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McDavid, Draisaitl 'nightmare' for opponents, Hall of Fame electees say

Oilers' 'special players' combined for 11 points in win against Avalanche

by Mike Zeisberger @Zeisberger / NHL.com Staff Writer

TORONTO -- On the day Guy Carbonneau received his Hockey Hall of Fame ring for being one of the NHL's best-ever checkers, the Montreal Canadiens great was asked what he would do to shut down Connor McDavid and Leon Draisaitl.

"I definitely would have to work on my skating a little bit more," the former center said with a grin Friday, referring to the Edmonton Oilers' high-scoring forwards. "That's the beauty of the game now. All the players are so fast. And those two, in particular, are special players."

The other members of the Hall of Fame's Class of 2019 couldn't agree more. 

Joining Carbonneau for the ring ceremony was former New York Rangers, Pittsburgh Penguins and Dallas Stars defenseman Sergei Zubov; decorated former Canada women's national team forward Hayley Wickenheiser; Penguins general manager Jim Rutherford; and Vaclav Nedomansky, the first athlete from an Eastern European communist country (Czechoslovakia) to defect to North America to pursue a professional hockey career, signing with Toronto of the World Hockey Association in 1974.

Boston College coach Jerry York, who has won five NCAA Division I men's championships, could not attend the ceremony but will be on hand for the induction Monday.

There was a buzz among the honorees about McDavid and Draisaitl, who combined for 11 points in Edmonton's 6-2 win against the Colorado Avalanche on Thursday. McDavid had six points (three goals, three assists); Draisaitl had five assists.

Video: COL@EDM: McDavid propels Oilers with six-point game

"There are still some guys in today's game, even with the speed, who can check elite guys like that," said Carbonneau, who also played for the St. Louis Blues and Dallas Stars. "(Centers) Patrice Bergeron and Anze Kopitar come to mind. But it's not easy.

"I think people want to see players like McDavid and Draisaitl. They pay big bucks to watch guys on TV or see players like that at the rink. For coaches, it's a nightmare, though. In my day, the key to winning was to stop guys from scoring. Today, it's all about if they score four, we need to score five or six or seven. For show, it's fun to watch."

Carbonneau said he faced some dynamic forward duos himself when he played, namely Wayne Gretzky and Jari Kurri of the Oilers, and Brett Hull and Adam Oates of the Blues.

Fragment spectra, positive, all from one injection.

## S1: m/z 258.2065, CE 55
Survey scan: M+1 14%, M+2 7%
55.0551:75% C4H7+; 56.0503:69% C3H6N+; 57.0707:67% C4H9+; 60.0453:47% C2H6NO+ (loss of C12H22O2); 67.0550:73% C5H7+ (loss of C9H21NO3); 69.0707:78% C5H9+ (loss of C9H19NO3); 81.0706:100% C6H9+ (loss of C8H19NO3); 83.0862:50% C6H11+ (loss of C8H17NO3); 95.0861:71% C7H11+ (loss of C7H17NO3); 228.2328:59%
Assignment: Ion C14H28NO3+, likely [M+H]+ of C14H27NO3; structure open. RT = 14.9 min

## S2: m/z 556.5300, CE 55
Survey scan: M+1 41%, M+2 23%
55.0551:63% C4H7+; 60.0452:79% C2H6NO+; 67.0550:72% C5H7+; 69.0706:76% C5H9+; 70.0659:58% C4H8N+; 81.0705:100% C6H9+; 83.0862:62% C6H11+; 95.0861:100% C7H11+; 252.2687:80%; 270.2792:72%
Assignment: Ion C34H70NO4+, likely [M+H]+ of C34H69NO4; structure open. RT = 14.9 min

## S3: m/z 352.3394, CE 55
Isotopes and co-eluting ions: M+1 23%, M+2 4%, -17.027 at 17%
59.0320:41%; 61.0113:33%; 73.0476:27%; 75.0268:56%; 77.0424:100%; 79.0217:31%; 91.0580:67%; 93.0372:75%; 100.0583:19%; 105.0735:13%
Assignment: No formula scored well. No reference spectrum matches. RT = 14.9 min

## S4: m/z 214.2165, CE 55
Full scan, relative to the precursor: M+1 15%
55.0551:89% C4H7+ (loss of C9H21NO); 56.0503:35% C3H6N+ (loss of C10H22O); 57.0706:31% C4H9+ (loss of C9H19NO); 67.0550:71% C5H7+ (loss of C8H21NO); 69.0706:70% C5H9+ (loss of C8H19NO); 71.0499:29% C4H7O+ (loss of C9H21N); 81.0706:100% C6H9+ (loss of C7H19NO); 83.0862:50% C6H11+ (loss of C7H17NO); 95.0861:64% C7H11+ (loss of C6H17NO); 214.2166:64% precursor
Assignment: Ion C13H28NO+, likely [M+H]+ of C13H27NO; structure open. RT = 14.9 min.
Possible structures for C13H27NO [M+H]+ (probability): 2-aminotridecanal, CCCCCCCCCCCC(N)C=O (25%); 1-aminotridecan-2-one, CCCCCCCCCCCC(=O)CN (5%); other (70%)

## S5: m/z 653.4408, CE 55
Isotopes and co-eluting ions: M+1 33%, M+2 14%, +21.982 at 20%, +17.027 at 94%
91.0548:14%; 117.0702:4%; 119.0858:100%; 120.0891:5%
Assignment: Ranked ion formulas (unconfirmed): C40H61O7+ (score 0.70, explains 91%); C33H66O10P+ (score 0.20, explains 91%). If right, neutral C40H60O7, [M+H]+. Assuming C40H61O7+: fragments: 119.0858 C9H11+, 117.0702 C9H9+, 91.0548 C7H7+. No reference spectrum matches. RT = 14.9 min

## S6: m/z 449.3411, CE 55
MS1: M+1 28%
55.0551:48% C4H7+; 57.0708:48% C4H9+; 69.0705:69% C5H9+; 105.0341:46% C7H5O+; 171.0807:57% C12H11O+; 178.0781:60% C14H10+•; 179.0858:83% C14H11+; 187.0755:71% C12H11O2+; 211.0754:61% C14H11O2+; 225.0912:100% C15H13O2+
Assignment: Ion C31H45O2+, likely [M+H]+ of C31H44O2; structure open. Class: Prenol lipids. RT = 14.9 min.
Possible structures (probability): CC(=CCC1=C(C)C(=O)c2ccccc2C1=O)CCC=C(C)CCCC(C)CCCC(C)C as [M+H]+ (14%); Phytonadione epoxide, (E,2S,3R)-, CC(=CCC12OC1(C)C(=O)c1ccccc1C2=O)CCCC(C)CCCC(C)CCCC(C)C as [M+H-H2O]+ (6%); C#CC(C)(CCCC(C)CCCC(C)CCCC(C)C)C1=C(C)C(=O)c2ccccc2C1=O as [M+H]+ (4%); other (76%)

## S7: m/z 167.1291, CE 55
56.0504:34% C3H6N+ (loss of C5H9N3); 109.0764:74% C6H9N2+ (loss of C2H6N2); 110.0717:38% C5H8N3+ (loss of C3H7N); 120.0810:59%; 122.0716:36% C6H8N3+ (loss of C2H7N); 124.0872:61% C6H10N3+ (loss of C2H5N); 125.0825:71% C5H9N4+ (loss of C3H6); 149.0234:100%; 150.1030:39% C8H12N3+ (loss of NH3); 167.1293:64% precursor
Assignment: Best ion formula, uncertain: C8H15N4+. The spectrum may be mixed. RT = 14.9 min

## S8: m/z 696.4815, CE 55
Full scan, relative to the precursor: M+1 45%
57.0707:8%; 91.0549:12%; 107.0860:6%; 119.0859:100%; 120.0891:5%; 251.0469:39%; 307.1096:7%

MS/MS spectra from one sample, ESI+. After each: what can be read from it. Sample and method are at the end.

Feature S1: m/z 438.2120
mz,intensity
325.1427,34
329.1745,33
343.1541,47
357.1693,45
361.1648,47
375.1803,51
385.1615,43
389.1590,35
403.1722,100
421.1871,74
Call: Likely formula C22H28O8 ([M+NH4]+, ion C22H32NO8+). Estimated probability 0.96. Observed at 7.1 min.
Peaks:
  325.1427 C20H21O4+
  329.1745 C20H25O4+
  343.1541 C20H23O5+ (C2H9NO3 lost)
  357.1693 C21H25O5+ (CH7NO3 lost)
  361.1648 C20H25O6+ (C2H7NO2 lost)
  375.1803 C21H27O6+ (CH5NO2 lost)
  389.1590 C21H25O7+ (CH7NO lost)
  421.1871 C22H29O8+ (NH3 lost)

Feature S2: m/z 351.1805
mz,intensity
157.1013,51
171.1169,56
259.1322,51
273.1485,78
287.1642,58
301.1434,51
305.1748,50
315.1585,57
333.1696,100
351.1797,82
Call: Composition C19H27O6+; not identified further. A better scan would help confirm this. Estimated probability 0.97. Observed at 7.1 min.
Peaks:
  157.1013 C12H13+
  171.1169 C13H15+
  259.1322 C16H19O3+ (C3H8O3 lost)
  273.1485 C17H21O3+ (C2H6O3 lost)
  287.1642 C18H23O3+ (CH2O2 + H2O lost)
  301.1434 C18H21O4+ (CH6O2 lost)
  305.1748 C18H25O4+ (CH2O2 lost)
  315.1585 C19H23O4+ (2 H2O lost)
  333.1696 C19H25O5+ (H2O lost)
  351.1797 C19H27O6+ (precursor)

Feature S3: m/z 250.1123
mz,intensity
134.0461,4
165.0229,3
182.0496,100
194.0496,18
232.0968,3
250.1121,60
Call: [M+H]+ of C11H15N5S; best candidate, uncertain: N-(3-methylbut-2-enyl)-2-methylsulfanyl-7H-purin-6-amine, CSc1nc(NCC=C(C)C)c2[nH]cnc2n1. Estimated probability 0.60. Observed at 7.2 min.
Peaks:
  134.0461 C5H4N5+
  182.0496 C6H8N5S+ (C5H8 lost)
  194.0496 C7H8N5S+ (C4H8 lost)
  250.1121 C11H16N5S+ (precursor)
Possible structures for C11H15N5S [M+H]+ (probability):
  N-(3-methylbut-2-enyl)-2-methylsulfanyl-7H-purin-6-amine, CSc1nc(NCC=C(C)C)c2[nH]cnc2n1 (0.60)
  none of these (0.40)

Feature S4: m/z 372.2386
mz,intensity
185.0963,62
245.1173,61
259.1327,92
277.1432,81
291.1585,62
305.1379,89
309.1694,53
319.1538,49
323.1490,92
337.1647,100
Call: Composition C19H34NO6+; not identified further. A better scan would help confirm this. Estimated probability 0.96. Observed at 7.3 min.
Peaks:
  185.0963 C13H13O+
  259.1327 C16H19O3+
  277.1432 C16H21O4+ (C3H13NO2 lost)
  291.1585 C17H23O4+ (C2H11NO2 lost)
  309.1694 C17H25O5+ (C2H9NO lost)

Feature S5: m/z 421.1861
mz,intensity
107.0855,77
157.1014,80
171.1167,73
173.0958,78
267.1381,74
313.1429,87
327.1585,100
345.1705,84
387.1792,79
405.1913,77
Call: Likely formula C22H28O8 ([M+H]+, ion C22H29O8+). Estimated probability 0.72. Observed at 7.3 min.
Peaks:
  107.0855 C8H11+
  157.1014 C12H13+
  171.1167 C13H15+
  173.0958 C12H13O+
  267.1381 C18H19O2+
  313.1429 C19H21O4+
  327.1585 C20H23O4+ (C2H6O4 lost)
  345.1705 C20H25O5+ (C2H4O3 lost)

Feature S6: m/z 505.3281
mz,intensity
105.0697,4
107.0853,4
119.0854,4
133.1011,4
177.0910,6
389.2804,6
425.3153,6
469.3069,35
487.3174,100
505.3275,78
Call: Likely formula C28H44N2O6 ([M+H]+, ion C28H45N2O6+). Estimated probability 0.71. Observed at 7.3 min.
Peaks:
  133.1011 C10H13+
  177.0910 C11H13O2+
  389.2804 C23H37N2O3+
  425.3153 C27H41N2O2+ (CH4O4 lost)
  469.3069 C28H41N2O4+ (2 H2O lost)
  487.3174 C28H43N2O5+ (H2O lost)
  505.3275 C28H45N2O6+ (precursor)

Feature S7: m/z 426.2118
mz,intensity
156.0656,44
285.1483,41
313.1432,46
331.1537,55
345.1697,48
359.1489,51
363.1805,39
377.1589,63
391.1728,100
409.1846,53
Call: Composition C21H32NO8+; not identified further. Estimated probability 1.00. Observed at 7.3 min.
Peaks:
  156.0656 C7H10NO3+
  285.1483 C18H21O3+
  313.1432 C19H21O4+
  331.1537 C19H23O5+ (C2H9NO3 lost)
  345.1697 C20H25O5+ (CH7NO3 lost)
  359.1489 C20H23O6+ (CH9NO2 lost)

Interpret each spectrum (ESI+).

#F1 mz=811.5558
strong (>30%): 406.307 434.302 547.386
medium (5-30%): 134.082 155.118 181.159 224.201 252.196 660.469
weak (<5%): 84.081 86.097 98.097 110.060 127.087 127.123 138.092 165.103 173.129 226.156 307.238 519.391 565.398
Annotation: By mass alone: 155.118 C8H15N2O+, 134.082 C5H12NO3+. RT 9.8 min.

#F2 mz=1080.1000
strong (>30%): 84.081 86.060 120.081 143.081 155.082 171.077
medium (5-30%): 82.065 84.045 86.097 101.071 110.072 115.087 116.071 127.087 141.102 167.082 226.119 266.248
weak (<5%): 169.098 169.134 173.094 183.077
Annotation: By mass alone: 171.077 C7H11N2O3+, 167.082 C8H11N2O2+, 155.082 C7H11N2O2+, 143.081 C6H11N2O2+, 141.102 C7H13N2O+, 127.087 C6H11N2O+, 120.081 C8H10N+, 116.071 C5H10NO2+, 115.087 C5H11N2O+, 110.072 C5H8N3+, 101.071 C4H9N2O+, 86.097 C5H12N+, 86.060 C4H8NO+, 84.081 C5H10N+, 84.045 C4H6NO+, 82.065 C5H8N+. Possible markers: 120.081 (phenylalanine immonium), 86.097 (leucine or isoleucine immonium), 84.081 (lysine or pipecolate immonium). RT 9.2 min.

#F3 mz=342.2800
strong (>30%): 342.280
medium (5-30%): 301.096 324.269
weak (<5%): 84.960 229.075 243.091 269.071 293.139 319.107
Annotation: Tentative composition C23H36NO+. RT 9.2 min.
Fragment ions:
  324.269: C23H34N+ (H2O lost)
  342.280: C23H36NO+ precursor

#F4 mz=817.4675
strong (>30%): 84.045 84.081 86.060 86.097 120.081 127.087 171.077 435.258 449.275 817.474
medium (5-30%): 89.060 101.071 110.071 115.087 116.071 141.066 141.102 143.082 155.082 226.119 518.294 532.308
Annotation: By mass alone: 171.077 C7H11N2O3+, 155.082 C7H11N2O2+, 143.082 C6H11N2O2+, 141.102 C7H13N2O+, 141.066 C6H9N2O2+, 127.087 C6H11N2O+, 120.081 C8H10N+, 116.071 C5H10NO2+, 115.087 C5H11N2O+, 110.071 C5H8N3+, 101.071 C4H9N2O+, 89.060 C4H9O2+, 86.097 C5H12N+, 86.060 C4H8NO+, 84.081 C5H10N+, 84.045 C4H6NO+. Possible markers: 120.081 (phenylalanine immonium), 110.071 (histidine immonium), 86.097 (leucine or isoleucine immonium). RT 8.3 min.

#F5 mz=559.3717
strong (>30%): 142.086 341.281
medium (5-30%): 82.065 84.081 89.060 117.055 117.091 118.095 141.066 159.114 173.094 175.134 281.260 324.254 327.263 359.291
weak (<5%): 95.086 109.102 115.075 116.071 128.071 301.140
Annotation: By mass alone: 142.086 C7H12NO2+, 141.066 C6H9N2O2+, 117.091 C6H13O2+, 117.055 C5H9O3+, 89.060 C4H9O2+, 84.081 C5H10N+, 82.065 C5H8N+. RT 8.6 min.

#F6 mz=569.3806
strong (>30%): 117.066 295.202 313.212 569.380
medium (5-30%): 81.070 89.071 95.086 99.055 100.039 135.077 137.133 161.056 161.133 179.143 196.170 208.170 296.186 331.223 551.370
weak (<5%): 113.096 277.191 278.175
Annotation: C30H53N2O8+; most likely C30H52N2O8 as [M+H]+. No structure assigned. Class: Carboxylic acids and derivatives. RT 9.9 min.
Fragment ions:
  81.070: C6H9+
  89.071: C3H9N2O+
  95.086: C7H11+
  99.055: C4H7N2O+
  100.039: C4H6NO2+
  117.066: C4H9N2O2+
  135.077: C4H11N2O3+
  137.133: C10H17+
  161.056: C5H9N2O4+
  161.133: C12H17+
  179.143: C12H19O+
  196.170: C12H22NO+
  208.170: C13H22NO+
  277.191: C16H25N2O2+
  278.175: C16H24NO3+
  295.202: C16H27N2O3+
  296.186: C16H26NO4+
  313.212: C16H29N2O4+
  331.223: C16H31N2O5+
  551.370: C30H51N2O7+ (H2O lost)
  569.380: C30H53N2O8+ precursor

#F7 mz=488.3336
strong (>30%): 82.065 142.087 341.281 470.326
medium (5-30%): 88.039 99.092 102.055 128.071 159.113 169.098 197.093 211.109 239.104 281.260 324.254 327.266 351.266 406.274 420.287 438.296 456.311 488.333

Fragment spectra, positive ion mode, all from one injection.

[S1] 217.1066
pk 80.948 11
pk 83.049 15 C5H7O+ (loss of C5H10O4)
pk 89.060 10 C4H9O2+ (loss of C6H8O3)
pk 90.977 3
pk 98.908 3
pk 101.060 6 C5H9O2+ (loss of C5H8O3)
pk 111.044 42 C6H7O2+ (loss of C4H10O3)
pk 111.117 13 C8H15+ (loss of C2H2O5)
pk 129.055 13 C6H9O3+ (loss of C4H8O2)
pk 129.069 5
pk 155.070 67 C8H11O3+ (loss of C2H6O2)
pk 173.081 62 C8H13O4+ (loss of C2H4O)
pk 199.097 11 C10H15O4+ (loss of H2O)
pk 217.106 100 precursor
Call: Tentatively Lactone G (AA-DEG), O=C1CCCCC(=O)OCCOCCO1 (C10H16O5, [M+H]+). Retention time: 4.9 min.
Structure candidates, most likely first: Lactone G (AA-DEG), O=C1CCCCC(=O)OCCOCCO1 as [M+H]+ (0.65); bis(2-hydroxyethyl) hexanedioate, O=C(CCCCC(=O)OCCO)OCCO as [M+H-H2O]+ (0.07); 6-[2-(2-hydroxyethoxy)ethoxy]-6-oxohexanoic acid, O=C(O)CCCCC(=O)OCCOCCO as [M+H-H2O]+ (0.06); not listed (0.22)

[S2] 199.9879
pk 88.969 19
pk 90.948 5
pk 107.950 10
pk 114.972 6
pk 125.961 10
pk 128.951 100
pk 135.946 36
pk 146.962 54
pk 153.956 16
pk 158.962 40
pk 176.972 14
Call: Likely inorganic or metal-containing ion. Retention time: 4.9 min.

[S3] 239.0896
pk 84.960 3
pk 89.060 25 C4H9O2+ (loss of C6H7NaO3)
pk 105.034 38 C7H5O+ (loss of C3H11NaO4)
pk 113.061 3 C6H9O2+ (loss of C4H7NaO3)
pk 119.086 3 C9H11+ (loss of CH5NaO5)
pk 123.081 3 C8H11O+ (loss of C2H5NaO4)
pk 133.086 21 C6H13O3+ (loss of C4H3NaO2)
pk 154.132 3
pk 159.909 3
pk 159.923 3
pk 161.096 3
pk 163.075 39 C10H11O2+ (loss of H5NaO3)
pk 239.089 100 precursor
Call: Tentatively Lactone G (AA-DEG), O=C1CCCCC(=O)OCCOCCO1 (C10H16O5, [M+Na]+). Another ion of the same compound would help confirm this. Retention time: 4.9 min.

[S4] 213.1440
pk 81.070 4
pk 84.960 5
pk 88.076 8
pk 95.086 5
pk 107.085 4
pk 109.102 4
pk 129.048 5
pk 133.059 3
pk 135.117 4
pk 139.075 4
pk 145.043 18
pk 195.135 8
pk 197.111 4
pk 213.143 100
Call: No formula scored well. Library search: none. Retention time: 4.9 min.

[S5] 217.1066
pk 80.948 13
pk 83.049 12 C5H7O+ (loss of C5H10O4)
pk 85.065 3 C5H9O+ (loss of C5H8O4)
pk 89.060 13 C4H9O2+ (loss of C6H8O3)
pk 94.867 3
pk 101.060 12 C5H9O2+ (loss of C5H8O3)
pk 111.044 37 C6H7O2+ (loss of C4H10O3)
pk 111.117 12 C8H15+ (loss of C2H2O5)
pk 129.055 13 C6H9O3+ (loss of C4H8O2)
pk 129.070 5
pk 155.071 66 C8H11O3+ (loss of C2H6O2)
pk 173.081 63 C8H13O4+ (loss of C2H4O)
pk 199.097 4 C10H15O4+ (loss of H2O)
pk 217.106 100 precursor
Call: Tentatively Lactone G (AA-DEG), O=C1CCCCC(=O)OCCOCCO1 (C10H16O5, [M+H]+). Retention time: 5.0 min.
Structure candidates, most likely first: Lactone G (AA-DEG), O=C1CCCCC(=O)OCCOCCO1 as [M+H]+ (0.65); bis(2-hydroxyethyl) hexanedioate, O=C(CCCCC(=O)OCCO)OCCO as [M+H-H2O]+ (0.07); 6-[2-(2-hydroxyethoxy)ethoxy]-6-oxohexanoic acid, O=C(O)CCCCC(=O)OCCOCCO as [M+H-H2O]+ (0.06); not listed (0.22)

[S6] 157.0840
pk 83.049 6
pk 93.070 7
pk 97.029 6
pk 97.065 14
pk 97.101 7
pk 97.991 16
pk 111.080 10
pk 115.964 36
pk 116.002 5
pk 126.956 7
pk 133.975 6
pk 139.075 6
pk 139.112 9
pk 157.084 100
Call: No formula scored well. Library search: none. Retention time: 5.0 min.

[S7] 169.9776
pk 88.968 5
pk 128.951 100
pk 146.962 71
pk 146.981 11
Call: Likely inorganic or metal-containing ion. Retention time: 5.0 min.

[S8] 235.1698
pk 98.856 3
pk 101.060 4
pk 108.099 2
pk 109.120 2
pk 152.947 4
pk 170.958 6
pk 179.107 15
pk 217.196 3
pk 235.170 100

Rutherford is blessed with his own two top-end forwards, Sidney Crosby and Evgeni Malkin. Crosby, however, will be out at least six weeks after having core muscle surgery this week.

"I'm not going to rate them, but [McDavid and Draisaitl] are up there," Rutherford said. "As long as I've been in the sport, there are certain times where people ask: 'Where's the game going to go? When such-and-such a player leaves, where's it going to go?' This is an example of two great young players. And they'll get to the point where there's going to be two more great players. It's always going to be the same way.

"When I played, Montreal had Guy Lafleur and Steve Shutt. The Bruins were always dangerous with Phil Esposito and Bobby Orr. The Flyers with Bobby Clarke and Reggie Leach.

"Those were some tough nights. And not for them," he said with a laugh, recalling his days as a goalie.

Draisaitl has 41 points (15 goals, 26 assists) in 21 games and is on pace for 160 points over a full 82-game schedule. McDavid, with 37 points (14 goals, 23 assists) in 21 games, is on pace for 144.

"For a defenseman, that's not good news," Zubov said with a laugh. "But it's fun for the game. They're fun for the game. And that's what matters."

Wickenheiser, a native of Shaunavon, Saskatchewan, grew up watching the fierce rivalry between the Oilers and Calgary Flames. 

"When you see Connor and Leon there, it reminds me of the Oilers of the 1980s," Wickenheiser said. "Run and gun. I love that type of hockey. It's great when that happens, especially when you see the buzz throughout the nation."

Wickenheiser was part of a prolific forward twosome herself, teaming up with Danielle Goyette for Canada at the Olympics three times, winning a silver medal in 1998 and a gold medal in 2002 and 2006. Goyette was inducted into the Hall in 2017.

"We had a lot of success together for a long time," Wickenheiser said. "And I think the U.S. has their own dynamic duo right now with Hilary Knight and Brianna Decker."

Nedomansky is rooting for McDavid and Draisaitl to keep up the pace.

"But it's hard," the former forward said. "Over an 82-game schedule, with the potential of injuries and being targeted by other team's checkers … well, it doesn't get any easier."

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